1. I chanced upon this book while vacationing on Grand Manan Island, New Brunswick. It looked interesting, and it was. This history of the U.S.- Canada border where Maine meets New Brunswick engagingly covers early explorers, British Loyalists re-locating because of the American Revolution, the diplomacy of border disputes, the fascinating concept of "Atlantica" and the impact of post-9/11 security measures on people who live on both sides of the imaginary line. Author Poitras is an excellent write [...]


    2. (Nonfiction, Canadian)The author recounts life in New Brunswick Canada living near the somewhat porous border with Maine USA.Estcourt is unique: part of the community is in Québec, but the other part is at the northernmost tip of Maine, though cut off from the rest of the state by vast forests. There are no public American roads leading to Estcourt, which means that U.S. residents rely on Québec for access to electricity, telephone service, and road links to the outside world.I’ve always tho [...]


    3. I received this book through First Reads. Jacques Poitras does an excellent job of examining cross-border relations at the Maine-New Brunswick border. The book combines a journalistic style with a historical narrative, which helps bring to life the story of various border communities. I particularly enjoyed Poitras' use of locals to illustrate the flexible nature of borders and the different ways in which border regulations can impact communities. Imaginary Line addresses border security, land [...]


    4. This book was wonderfully informative. Since I've been living in Quebec - and not at all far from some of the places Poitras describes in the book - I've often wondered how these bizarre border areas are managed and whether the people living around them mind too much. This answered a lot of my questions, and I appreciated especially the interviews with real inhabitants of the valleys of the St John and St Croix rivers. It also brought to light political movements you'd just never usually imagine [...]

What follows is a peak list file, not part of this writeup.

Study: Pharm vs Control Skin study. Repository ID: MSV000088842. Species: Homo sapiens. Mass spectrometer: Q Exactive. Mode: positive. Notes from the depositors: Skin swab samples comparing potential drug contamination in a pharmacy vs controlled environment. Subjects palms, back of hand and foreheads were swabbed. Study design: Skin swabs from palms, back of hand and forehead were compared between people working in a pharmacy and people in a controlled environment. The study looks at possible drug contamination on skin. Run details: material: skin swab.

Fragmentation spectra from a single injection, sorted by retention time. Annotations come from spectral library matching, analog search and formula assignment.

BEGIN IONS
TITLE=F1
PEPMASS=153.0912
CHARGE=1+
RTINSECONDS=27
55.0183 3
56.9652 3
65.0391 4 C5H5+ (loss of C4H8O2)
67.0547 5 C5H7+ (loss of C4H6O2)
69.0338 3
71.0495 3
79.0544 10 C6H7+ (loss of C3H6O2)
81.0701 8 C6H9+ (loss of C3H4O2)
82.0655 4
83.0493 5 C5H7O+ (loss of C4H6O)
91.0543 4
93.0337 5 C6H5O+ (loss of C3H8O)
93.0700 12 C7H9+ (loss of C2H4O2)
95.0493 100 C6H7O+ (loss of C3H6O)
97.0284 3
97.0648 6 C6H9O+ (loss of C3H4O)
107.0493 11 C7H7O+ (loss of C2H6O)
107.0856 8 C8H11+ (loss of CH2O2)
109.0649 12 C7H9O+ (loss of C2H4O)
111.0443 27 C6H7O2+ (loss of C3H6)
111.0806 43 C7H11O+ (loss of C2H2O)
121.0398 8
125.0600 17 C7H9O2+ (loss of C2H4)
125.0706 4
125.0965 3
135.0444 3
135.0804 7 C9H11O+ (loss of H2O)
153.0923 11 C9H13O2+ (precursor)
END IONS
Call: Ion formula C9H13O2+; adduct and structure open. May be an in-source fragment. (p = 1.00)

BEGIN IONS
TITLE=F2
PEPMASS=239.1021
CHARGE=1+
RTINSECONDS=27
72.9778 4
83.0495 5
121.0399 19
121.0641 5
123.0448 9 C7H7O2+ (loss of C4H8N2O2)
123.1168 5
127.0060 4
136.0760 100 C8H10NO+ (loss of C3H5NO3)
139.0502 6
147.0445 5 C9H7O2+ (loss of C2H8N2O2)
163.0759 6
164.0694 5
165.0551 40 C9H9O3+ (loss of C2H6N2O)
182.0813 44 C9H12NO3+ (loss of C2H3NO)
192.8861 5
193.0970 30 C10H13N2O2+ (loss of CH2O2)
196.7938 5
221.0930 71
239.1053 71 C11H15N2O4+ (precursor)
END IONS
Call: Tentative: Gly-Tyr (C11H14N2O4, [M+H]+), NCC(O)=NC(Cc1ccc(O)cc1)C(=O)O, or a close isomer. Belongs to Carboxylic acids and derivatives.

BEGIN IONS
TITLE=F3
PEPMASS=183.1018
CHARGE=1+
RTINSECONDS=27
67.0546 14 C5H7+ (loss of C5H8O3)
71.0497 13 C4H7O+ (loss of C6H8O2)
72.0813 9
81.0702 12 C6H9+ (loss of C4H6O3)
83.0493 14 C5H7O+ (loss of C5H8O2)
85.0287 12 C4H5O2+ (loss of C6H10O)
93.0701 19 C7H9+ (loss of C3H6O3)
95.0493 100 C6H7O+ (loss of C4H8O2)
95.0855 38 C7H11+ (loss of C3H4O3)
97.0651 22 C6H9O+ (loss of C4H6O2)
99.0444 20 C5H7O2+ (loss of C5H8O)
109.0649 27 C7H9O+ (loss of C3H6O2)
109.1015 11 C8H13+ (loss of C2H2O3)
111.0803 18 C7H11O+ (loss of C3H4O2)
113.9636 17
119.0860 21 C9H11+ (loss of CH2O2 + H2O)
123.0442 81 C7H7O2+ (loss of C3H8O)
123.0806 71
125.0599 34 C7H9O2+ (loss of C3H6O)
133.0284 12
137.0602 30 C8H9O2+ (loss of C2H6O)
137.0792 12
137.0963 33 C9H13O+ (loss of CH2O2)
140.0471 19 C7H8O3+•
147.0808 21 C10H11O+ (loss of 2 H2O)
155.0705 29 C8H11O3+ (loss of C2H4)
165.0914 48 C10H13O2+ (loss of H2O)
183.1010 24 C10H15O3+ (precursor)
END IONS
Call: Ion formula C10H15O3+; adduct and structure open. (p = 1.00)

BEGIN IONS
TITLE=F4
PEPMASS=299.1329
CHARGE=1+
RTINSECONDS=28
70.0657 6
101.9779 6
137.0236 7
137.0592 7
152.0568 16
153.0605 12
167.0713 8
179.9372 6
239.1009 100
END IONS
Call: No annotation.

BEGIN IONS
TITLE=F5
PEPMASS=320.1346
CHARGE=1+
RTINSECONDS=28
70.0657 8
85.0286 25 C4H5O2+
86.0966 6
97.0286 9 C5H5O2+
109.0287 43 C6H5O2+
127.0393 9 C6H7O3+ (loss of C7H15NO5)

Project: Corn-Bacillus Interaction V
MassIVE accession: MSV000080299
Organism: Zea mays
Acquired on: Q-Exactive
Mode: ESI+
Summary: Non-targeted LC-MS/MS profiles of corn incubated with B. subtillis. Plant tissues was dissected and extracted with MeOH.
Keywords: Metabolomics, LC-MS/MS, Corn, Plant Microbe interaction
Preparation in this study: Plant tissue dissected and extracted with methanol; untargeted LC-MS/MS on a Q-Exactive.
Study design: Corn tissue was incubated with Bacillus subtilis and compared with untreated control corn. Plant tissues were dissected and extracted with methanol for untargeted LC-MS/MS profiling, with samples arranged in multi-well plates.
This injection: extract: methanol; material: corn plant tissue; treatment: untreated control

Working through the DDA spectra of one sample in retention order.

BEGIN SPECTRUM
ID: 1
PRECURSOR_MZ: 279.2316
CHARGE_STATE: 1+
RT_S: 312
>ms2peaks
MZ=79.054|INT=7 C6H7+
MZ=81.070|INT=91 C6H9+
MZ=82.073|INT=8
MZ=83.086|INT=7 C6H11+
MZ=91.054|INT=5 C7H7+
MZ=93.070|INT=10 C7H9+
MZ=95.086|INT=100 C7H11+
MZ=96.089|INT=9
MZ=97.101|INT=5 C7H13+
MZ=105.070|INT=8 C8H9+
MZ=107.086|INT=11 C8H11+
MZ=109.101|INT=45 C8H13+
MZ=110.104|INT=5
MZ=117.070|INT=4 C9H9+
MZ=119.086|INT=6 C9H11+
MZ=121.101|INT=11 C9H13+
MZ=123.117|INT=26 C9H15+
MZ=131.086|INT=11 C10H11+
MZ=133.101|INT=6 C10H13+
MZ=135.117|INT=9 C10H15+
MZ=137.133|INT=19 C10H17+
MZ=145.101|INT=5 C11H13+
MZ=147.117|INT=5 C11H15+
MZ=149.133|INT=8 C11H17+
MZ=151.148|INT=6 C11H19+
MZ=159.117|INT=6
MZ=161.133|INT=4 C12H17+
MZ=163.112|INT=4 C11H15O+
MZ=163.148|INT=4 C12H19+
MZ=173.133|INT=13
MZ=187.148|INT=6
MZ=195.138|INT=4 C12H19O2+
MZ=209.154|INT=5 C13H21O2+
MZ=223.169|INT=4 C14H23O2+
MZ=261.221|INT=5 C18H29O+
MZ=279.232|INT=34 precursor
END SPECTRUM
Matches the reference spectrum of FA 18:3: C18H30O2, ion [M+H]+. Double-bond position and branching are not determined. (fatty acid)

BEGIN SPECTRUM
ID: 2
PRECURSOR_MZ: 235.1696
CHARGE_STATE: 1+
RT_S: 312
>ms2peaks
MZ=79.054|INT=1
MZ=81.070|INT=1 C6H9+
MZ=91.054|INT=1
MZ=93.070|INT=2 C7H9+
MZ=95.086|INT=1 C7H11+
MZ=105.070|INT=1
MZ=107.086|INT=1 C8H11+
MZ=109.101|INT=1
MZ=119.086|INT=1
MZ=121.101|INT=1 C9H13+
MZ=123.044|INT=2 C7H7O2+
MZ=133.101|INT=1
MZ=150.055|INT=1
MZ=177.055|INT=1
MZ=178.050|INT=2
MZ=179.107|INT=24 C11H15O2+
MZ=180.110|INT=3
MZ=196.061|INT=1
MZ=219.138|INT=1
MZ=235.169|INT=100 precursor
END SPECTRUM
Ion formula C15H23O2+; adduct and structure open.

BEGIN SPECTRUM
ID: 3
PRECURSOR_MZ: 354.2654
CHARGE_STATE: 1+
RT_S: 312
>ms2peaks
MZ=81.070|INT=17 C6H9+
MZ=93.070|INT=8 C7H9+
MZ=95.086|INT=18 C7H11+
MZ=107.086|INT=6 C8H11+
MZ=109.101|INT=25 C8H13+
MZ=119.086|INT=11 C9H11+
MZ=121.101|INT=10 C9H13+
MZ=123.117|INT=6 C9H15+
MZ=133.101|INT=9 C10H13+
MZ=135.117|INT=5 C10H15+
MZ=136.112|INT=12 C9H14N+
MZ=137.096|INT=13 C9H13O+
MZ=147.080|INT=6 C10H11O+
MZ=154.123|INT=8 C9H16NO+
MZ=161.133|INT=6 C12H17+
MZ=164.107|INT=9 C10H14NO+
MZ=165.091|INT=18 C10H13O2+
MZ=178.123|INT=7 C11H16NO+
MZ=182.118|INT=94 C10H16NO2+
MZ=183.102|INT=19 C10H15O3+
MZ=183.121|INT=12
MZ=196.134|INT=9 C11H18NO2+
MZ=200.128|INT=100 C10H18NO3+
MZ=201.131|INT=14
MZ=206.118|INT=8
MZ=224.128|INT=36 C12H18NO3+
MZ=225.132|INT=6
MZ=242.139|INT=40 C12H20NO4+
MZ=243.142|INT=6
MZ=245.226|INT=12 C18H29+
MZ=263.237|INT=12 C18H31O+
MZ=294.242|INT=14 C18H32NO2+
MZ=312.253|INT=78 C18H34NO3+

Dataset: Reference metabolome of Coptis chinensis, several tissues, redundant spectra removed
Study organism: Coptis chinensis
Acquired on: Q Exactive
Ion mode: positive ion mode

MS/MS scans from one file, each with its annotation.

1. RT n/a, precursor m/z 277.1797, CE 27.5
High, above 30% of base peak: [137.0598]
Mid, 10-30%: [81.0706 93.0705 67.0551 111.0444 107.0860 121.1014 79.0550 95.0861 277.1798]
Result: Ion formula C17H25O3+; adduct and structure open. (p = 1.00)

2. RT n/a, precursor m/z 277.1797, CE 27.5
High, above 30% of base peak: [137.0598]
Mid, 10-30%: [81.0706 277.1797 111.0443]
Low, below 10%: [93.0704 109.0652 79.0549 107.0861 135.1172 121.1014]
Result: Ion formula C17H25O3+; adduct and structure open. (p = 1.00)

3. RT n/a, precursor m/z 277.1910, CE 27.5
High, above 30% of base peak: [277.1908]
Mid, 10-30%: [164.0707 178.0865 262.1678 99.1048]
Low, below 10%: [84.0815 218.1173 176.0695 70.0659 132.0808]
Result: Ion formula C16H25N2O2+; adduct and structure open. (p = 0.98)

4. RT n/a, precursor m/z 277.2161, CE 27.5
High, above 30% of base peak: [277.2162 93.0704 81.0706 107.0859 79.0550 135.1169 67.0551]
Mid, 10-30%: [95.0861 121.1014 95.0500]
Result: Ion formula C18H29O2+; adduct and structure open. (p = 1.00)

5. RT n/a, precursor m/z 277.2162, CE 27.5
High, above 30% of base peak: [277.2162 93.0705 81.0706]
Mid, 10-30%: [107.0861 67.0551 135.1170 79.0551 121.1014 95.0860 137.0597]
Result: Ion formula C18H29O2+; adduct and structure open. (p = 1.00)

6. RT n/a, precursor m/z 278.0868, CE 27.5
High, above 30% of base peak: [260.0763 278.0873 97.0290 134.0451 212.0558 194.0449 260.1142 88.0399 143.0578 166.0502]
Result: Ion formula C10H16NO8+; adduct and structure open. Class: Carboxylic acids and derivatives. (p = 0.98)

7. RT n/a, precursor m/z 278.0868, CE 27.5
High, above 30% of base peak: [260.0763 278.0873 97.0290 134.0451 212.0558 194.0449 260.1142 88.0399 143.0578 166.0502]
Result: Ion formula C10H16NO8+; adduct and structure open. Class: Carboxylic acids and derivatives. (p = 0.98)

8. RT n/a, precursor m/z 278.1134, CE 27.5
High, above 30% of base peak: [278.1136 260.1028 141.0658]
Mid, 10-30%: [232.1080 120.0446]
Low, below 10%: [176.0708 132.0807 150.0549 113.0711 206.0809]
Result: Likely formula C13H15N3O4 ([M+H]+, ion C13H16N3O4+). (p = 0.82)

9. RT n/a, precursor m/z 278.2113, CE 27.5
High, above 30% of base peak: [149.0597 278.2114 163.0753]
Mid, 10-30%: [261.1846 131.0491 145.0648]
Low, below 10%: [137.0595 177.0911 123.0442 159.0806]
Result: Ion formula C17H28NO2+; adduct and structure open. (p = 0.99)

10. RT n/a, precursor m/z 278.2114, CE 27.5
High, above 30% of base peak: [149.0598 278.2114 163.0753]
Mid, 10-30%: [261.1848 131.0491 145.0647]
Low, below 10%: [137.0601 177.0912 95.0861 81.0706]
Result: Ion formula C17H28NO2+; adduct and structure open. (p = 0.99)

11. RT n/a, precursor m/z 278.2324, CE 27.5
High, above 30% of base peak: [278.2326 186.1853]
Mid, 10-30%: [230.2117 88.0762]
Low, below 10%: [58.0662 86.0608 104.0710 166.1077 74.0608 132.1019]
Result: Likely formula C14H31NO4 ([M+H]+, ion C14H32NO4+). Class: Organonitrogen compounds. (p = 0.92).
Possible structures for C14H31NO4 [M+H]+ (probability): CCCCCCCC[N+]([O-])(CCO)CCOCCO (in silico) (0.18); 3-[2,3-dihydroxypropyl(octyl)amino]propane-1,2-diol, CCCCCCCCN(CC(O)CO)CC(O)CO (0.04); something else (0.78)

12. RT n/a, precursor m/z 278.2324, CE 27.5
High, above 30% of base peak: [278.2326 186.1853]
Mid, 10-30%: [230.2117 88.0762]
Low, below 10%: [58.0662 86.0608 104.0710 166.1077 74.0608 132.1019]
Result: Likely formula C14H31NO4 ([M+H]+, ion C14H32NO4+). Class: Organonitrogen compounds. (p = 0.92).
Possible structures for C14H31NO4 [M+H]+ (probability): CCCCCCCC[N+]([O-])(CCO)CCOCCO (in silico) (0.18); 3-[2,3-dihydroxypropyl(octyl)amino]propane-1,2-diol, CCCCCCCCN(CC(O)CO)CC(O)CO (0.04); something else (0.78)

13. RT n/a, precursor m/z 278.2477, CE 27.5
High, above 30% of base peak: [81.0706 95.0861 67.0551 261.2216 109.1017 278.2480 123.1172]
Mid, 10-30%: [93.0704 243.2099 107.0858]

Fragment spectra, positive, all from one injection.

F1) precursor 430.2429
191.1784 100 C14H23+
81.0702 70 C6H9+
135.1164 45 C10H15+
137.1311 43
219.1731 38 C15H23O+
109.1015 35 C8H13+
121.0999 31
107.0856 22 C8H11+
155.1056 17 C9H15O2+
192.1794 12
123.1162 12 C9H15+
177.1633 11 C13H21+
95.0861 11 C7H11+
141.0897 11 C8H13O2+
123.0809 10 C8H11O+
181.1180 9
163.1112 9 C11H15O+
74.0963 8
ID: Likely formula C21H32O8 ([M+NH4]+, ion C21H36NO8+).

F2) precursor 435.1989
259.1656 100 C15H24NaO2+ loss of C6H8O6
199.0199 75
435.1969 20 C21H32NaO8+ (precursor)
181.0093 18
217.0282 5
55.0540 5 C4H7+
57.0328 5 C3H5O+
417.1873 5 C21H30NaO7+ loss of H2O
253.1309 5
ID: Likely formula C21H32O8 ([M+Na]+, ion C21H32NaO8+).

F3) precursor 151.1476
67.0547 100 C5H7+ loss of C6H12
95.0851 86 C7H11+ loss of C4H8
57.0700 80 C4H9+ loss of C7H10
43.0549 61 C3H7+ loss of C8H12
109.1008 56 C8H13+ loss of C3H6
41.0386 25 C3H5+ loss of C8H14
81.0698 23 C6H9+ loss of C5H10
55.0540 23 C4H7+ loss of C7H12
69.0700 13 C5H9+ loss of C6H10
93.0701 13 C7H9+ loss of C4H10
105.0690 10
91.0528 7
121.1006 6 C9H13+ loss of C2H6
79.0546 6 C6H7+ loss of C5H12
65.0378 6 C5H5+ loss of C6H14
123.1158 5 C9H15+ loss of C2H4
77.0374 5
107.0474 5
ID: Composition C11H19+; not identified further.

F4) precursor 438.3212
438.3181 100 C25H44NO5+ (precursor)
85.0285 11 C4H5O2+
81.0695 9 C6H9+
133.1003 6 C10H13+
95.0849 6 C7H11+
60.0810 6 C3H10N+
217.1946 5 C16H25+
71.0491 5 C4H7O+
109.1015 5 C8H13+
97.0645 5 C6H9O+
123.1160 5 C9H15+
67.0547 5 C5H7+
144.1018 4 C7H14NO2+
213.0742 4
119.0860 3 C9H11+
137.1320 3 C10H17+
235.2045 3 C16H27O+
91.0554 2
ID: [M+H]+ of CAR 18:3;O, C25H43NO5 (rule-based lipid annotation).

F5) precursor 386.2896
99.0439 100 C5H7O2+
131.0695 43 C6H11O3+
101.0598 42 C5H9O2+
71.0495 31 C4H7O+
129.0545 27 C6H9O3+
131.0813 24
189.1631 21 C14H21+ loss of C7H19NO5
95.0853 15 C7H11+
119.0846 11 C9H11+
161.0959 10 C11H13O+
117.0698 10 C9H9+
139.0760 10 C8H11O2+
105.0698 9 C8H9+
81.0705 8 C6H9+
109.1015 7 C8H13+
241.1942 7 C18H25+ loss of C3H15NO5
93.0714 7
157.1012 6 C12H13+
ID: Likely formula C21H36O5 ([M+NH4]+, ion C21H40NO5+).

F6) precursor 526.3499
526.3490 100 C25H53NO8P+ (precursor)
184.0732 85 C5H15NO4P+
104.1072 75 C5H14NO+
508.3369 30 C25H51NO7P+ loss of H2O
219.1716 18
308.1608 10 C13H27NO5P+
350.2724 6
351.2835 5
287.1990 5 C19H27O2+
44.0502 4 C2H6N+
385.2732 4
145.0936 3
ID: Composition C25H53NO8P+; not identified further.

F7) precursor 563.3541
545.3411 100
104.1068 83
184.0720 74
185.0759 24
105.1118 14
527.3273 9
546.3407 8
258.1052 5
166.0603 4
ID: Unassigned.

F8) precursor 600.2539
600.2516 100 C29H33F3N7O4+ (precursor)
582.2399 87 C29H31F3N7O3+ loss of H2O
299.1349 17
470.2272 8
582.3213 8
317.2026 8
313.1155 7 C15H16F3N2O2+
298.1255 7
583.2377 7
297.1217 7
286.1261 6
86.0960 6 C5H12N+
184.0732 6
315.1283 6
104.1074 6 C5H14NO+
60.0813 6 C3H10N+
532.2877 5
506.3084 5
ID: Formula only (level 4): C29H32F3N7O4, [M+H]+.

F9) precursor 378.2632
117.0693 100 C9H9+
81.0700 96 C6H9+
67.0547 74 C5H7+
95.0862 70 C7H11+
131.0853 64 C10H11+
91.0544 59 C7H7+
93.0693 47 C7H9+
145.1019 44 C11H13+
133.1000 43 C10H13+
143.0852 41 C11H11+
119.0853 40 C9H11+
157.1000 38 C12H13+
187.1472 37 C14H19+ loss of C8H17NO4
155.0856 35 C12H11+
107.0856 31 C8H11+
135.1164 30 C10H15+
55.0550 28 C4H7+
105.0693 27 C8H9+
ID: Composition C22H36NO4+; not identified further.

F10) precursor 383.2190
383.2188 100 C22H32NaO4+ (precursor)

5. It might be a little dry for those who do not have a relationship with the subject matter. Having lived on the border in Houlton most of my life and having relatives in Vanceboro and near Calais, I enjoyed his movement along the border from the top of Maine to the Easternmost spot in the U.S. I found it interesting how the northern border negotiations unfolded and the politics of the day that influenced the final outcome.


    6. Although the sentence structure and writing were a bit muddy at times, this is a must-read for anyone living in Maine or Maritime Canada. It talks exclusively about the "undefended" border between the US and Canada, and how the people in Maine, New Brunswick, Quebec, etc are affected by policies enacted in Washington DC and Ottawa. Did you know that there is still an island claimed by both the US and Canada? You would if you read this book!


    7. Great political and historical read. Loved the personal accounts from people living on the New Brunswick-Maine border, young and old, Canadian and American.The border was determined geographically, but it fails to take into account human lives in the communities surrounding it.